By Jacob Isaacs
Published and copyrighted by Kehot Publication Society
One of the most important persons at Nimrod’s court in Ur of the Chaldees in Babel, or Babylonia, was Terah, the son of Nahor, a great-great grandson of Eber. Terah had three sons, Abram, Nahor, and Haran.
The night before Abram was born, Nimrod’s astrologers were gathered at Terah’s house. Looking out into the night sky, they read in the constellation of the stars that the newly born child was to become the chief and the father of a mighty nation. This discovery was communicated to Nimrod, who became afraid that the new star might darken his own.
Nimrod’s Attempt on Abram’s Life
Nimrod asked Terah to bring the newly born baby to the palace to be killed. Terah tried to talk Nimrod out of it, but he couldn’t. He risked his life and the lives of his whole family, and exchanged his son with a servant’s child born the same day as Abram. Nimrod did not suspect the ruse, and he killed the baby with his own hands. Meanwhile, Abram was hidden in a cave.
Young Abram Recognizes G-D
Abram stayed in the cave until he was ten years old. During this time he came to believe in the existence of G-d through reasoning. Abram had watched the sun and the moon and the stars coming and going, each in its own time. He had noticed the sun giving way to the moon, despite its apparent divine power, and the moon giving place to the sun in the morning. And so he reasoned that there must be a Power above and beyond all the visible forces of nature, a Power Who had created them, and Who regulated and controlled them at all times. Behind the limited power of all nature, young Abram perceived the unlimited and timeless existence of G-d.
Then G-d made Himself known to Abram and taught him the right way of living. Later Abram went to the house of Noah and Shem. There he stayed many years; there he studied and learned to serve G-d.
Abram Destroys the Idols
Nimrod had long forgot ten the threat of the new star which his astrologers had predicted. He had rewarded Terah for his faithfulness and had given him even higher honors than before. For Terah was clever, and Nimrod took his advice in matters of state. Besides, Terah had always appeared an obedient servant with regard to the new idols Nimrod introduced in his empire. Nimrod had no reason to hold any grudge against Terah, in spite of his astrologers’ predictions.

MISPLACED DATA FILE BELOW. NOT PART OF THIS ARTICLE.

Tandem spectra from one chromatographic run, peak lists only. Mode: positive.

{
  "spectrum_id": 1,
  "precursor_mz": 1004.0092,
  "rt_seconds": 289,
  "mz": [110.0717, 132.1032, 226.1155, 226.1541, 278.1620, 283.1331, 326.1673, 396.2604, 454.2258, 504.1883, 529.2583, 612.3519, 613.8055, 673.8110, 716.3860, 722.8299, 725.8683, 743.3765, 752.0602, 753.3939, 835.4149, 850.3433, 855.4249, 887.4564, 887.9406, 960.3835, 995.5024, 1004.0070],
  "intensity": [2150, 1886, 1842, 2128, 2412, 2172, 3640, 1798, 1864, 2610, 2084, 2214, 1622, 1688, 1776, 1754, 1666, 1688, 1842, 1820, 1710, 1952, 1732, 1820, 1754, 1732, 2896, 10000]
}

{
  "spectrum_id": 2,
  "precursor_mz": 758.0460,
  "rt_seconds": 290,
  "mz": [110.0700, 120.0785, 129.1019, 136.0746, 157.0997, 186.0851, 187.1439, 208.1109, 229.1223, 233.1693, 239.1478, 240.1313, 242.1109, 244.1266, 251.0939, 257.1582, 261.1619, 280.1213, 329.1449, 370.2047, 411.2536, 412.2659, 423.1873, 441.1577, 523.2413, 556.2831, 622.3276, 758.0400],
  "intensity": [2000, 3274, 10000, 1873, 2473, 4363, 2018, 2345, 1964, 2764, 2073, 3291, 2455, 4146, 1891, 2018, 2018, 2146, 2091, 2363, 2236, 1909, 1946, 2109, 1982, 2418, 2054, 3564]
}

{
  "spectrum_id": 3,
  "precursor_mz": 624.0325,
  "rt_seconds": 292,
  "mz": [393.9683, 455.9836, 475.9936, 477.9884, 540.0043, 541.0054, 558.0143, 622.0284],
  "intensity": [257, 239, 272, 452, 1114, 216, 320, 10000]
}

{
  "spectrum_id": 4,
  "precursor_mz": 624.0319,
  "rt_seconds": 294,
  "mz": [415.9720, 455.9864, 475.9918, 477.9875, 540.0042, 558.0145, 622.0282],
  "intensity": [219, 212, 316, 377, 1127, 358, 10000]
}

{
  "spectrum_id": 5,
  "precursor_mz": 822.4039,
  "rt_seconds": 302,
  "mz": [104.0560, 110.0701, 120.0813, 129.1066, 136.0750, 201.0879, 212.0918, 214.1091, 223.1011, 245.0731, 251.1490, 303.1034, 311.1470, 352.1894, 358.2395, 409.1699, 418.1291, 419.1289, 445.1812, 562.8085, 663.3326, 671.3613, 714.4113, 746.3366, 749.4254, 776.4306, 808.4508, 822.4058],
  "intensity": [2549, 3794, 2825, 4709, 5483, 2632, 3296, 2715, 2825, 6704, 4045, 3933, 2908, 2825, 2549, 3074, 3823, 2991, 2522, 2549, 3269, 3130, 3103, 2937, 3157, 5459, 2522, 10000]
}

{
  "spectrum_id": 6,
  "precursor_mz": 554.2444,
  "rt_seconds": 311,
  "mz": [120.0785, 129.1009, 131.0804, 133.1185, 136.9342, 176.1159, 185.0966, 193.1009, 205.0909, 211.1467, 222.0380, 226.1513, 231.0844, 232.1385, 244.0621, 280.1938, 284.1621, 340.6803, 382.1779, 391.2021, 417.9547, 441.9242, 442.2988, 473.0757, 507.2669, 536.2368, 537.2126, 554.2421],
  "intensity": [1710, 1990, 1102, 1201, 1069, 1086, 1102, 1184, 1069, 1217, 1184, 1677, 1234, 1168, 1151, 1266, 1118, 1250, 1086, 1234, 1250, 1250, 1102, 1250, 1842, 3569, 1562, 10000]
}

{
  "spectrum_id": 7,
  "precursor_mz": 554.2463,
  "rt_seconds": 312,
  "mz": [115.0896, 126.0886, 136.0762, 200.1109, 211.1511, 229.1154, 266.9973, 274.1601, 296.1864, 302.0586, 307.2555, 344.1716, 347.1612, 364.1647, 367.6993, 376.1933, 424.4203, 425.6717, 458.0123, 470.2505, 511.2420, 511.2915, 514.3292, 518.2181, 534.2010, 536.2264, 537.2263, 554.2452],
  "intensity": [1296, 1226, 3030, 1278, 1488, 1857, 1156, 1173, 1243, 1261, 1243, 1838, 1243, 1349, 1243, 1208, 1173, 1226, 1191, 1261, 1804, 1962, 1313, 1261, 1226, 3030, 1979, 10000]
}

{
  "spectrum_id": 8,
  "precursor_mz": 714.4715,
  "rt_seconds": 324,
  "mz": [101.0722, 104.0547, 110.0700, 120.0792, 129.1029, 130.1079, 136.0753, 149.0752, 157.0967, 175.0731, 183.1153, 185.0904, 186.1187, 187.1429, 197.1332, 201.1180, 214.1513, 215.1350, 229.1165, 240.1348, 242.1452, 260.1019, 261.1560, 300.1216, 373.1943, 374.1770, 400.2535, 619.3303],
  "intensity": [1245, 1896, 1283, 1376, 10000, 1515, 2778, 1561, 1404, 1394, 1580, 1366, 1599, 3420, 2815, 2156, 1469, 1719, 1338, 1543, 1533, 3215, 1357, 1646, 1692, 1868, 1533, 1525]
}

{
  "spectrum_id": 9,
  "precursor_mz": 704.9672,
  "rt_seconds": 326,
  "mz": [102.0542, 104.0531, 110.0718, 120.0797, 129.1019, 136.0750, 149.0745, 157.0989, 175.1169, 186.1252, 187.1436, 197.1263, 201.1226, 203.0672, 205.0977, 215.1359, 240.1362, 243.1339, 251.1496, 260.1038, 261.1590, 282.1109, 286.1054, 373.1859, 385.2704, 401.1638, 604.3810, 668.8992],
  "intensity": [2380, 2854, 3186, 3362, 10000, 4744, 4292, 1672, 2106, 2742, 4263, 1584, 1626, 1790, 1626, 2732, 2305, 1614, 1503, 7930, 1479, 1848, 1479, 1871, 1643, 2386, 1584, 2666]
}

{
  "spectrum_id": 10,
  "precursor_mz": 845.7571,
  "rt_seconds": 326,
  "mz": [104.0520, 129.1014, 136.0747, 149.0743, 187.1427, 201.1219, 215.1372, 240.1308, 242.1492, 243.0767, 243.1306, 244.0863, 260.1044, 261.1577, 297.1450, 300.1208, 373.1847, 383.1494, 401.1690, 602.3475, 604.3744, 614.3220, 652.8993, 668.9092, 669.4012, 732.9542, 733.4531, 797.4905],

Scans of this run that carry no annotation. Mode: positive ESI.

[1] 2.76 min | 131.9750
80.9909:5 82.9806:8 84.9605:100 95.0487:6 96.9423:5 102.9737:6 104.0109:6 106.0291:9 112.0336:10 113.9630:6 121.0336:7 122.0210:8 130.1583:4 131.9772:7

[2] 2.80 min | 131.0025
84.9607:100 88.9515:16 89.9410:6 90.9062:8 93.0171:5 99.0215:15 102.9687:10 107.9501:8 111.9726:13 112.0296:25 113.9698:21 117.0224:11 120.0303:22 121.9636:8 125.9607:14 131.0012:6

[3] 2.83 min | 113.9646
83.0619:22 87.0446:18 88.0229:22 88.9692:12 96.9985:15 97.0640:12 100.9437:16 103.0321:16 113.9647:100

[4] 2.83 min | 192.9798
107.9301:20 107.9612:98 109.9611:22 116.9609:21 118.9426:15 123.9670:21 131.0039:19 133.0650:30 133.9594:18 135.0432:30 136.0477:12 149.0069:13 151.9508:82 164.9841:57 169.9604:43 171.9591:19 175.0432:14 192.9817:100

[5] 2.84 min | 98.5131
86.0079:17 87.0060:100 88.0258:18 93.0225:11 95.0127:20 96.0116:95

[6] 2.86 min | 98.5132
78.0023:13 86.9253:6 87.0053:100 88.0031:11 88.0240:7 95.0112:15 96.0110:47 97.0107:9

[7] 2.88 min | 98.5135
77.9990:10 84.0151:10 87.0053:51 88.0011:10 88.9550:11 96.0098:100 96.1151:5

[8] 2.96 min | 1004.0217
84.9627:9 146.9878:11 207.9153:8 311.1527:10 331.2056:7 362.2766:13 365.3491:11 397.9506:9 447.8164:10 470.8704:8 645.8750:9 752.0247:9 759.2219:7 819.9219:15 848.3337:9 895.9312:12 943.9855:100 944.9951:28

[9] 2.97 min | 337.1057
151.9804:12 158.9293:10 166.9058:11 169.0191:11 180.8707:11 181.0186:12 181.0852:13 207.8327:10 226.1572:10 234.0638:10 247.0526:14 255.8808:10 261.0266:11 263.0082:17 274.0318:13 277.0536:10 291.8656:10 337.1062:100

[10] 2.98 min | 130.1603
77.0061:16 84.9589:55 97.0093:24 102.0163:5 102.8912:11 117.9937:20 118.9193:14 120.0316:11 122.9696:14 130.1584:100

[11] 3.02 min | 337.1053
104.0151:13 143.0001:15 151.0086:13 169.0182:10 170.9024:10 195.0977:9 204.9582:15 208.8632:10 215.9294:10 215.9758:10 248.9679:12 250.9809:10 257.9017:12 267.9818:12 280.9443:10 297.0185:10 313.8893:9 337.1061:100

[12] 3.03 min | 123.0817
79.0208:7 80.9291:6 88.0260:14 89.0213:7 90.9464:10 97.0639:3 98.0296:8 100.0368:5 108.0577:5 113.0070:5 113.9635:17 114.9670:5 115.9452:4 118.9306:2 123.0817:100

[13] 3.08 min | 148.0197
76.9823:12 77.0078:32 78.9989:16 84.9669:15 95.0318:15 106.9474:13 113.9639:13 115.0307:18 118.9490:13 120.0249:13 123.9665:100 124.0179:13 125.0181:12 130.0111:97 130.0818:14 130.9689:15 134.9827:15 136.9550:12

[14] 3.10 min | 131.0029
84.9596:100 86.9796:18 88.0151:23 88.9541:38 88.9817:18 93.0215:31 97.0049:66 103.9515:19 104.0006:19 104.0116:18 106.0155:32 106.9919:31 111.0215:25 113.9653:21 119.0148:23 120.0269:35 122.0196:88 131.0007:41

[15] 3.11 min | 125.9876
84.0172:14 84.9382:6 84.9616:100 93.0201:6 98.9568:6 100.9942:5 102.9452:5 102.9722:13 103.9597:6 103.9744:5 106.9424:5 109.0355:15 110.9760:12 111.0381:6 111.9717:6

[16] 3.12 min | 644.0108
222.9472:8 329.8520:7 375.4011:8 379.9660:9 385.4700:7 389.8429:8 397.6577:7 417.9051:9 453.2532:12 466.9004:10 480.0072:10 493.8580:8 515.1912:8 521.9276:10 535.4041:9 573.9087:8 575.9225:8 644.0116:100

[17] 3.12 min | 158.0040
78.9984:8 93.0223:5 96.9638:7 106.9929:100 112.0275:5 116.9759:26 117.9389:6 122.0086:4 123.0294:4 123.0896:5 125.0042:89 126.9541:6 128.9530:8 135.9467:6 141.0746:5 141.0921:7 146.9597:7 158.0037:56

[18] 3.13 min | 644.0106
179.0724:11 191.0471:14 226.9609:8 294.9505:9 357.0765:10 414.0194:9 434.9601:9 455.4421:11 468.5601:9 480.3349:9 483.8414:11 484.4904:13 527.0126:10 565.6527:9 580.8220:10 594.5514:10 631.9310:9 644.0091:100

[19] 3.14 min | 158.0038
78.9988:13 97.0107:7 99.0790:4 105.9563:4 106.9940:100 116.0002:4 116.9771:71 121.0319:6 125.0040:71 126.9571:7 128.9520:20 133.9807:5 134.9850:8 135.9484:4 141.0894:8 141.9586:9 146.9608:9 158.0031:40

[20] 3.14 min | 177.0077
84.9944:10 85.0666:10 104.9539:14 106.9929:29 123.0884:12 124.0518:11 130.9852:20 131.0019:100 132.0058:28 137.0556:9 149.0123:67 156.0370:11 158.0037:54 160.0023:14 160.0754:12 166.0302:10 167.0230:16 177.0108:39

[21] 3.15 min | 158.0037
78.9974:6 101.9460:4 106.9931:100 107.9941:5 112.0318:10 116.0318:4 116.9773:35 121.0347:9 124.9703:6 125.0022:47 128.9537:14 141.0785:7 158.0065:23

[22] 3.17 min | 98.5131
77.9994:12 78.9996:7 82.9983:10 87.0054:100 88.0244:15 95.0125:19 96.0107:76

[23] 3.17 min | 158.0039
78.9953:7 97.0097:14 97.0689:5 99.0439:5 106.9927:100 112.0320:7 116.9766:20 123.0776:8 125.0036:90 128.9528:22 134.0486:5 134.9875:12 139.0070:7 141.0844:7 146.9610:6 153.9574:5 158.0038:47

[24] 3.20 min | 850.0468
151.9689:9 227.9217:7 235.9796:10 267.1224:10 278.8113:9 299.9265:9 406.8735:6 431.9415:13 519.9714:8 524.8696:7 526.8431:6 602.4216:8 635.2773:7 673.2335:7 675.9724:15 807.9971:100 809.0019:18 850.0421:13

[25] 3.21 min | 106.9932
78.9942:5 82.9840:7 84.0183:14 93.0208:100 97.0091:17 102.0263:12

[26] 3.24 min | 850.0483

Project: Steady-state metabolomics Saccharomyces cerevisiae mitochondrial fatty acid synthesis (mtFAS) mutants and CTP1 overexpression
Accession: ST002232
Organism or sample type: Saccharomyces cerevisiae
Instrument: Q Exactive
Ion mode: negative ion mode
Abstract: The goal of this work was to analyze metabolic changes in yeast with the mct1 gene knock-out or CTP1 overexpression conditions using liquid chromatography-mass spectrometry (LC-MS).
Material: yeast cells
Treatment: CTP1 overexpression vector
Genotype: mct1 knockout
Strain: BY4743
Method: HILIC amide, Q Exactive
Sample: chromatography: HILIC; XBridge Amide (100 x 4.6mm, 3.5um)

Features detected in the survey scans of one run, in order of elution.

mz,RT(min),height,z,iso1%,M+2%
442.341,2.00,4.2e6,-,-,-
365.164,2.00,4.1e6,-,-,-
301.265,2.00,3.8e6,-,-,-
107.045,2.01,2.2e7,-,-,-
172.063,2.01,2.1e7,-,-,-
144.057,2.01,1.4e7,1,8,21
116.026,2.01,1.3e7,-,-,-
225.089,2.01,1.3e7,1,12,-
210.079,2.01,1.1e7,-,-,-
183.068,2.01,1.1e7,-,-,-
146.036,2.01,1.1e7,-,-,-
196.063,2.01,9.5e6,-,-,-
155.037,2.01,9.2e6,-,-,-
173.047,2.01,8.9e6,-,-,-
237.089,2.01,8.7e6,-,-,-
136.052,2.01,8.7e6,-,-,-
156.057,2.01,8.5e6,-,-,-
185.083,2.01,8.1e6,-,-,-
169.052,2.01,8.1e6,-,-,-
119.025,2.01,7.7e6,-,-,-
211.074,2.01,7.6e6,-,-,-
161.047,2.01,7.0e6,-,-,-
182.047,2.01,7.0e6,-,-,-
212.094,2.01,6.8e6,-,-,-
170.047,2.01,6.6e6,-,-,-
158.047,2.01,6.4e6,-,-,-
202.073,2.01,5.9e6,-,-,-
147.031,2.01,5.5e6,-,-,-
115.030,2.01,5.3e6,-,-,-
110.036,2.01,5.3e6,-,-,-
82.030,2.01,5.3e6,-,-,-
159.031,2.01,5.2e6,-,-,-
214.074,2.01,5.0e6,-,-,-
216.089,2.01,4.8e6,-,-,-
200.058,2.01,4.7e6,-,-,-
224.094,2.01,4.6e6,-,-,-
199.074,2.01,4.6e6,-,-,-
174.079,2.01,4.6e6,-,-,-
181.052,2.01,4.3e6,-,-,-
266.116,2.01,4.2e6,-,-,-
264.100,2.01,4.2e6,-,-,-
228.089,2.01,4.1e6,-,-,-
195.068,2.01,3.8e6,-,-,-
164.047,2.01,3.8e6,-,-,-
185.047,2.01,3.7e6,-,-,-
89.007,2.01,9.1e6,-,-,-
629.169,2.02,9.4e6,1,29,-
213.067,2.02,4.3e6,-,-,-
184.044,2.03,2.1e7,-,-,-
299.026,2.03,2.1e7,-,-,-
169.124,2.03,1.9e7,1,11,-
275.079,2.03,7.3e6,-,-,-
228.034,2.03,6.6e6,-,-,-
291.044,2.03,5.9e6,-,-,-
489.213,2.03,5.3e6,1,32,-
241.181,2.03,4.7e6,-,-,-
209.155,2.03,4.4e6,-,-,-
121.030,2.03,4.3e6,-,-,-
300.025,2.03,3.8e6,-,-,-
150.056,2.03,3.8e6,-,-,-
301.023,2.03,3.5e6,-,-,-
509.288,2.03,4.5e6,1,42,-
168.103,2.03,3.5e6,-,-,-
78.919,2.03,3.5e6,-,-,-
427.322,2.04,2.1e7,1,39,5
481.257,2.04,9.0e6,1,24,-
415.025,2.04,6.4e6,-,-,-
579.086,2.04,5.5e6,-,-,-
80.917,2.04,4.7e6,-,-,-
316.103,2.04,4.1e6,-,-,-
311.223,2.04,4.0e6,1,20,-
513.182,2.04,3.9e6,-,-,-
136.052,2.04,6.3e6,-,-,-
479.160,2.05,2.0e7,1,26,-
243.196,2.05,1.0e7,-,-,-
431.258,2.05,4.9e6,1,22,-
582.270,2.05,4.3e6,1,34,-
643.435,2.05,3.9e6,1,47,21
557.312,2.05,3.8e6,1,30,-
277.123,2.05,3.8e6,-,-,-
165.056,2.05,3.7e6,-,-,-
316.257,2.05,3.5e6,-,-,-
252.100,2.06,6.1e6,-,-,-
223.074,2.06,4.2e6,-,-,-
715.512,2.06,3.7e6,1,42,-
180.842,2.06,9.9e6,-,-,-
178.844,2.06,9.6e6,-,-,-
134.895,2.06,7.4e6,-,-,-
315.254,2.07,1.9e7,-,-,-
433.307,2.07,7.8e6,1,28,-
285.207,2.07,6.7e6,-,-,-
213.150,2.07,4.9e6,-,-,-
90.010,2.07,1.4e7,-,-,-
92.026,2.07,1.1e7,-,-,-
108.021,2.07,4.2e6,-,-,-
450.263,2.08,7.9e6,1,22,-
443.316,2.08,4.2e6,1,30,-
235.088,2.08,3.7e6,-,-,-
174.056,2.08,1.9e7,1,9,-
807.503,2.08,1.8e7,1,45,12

Abram had been taught the knowledge of the true G-d, and he despised the idol worship of the people around him. He therefore decided to do everything in his power to crush the belief in idol worship. He talked to all the visitors at his father’s house and convinced many that their belief in idols was false and foolish. But Terah refused to listen to his son’s reasoning.
One day, Abram took an axe and destroyed all his father’s idols. Only the largest remained intact. When Terah saw his idols shattered and scattered all over the floor, he accused Abram. But Abram said that the largest of the idols had killed all the others in a fight over an offering brought to them. Terah exclaimed that such a thing was impossible, since idols could not quarrel or fight. Then he realized that his son tricked him into admitting that the idols made of stone and wood could not even move, and he became very angry. Forgetting that he had long ago deceived Nimrod by substituting another child for Abram, he went to the king and reported his son’s irreverence towards the gods.
In Nimrod’s Hands
Nimrod had Abram thrown into prison and condemned to death by fire. Hundreds of people crowded to watch the son of Prince Terah burn alive for disloyalty and disrespect towards the gods. For Abram had not kept quiet when he was brought before the king. He accused Nimrod of reducing his people to the idolatrous state of the generation before the Flood. When Abram was condemned to die by fire, he exclaimed before the court that Nimrod had no power against the will of G-d. The fire could never harm him if G-d did not wish it to, for He who gave fire the strength to burn, could take it away. His courageous speech had spread all over the country, and everyone, rich and poor, young and old, was eager to find out whether Abram was right, or whether he was just a boastful dreamer.
The Miracle in the Furnace
Abram was thrown into the fiery furnace. But G-d was with him and the fire did not touch him. It only burned the rope which bound him.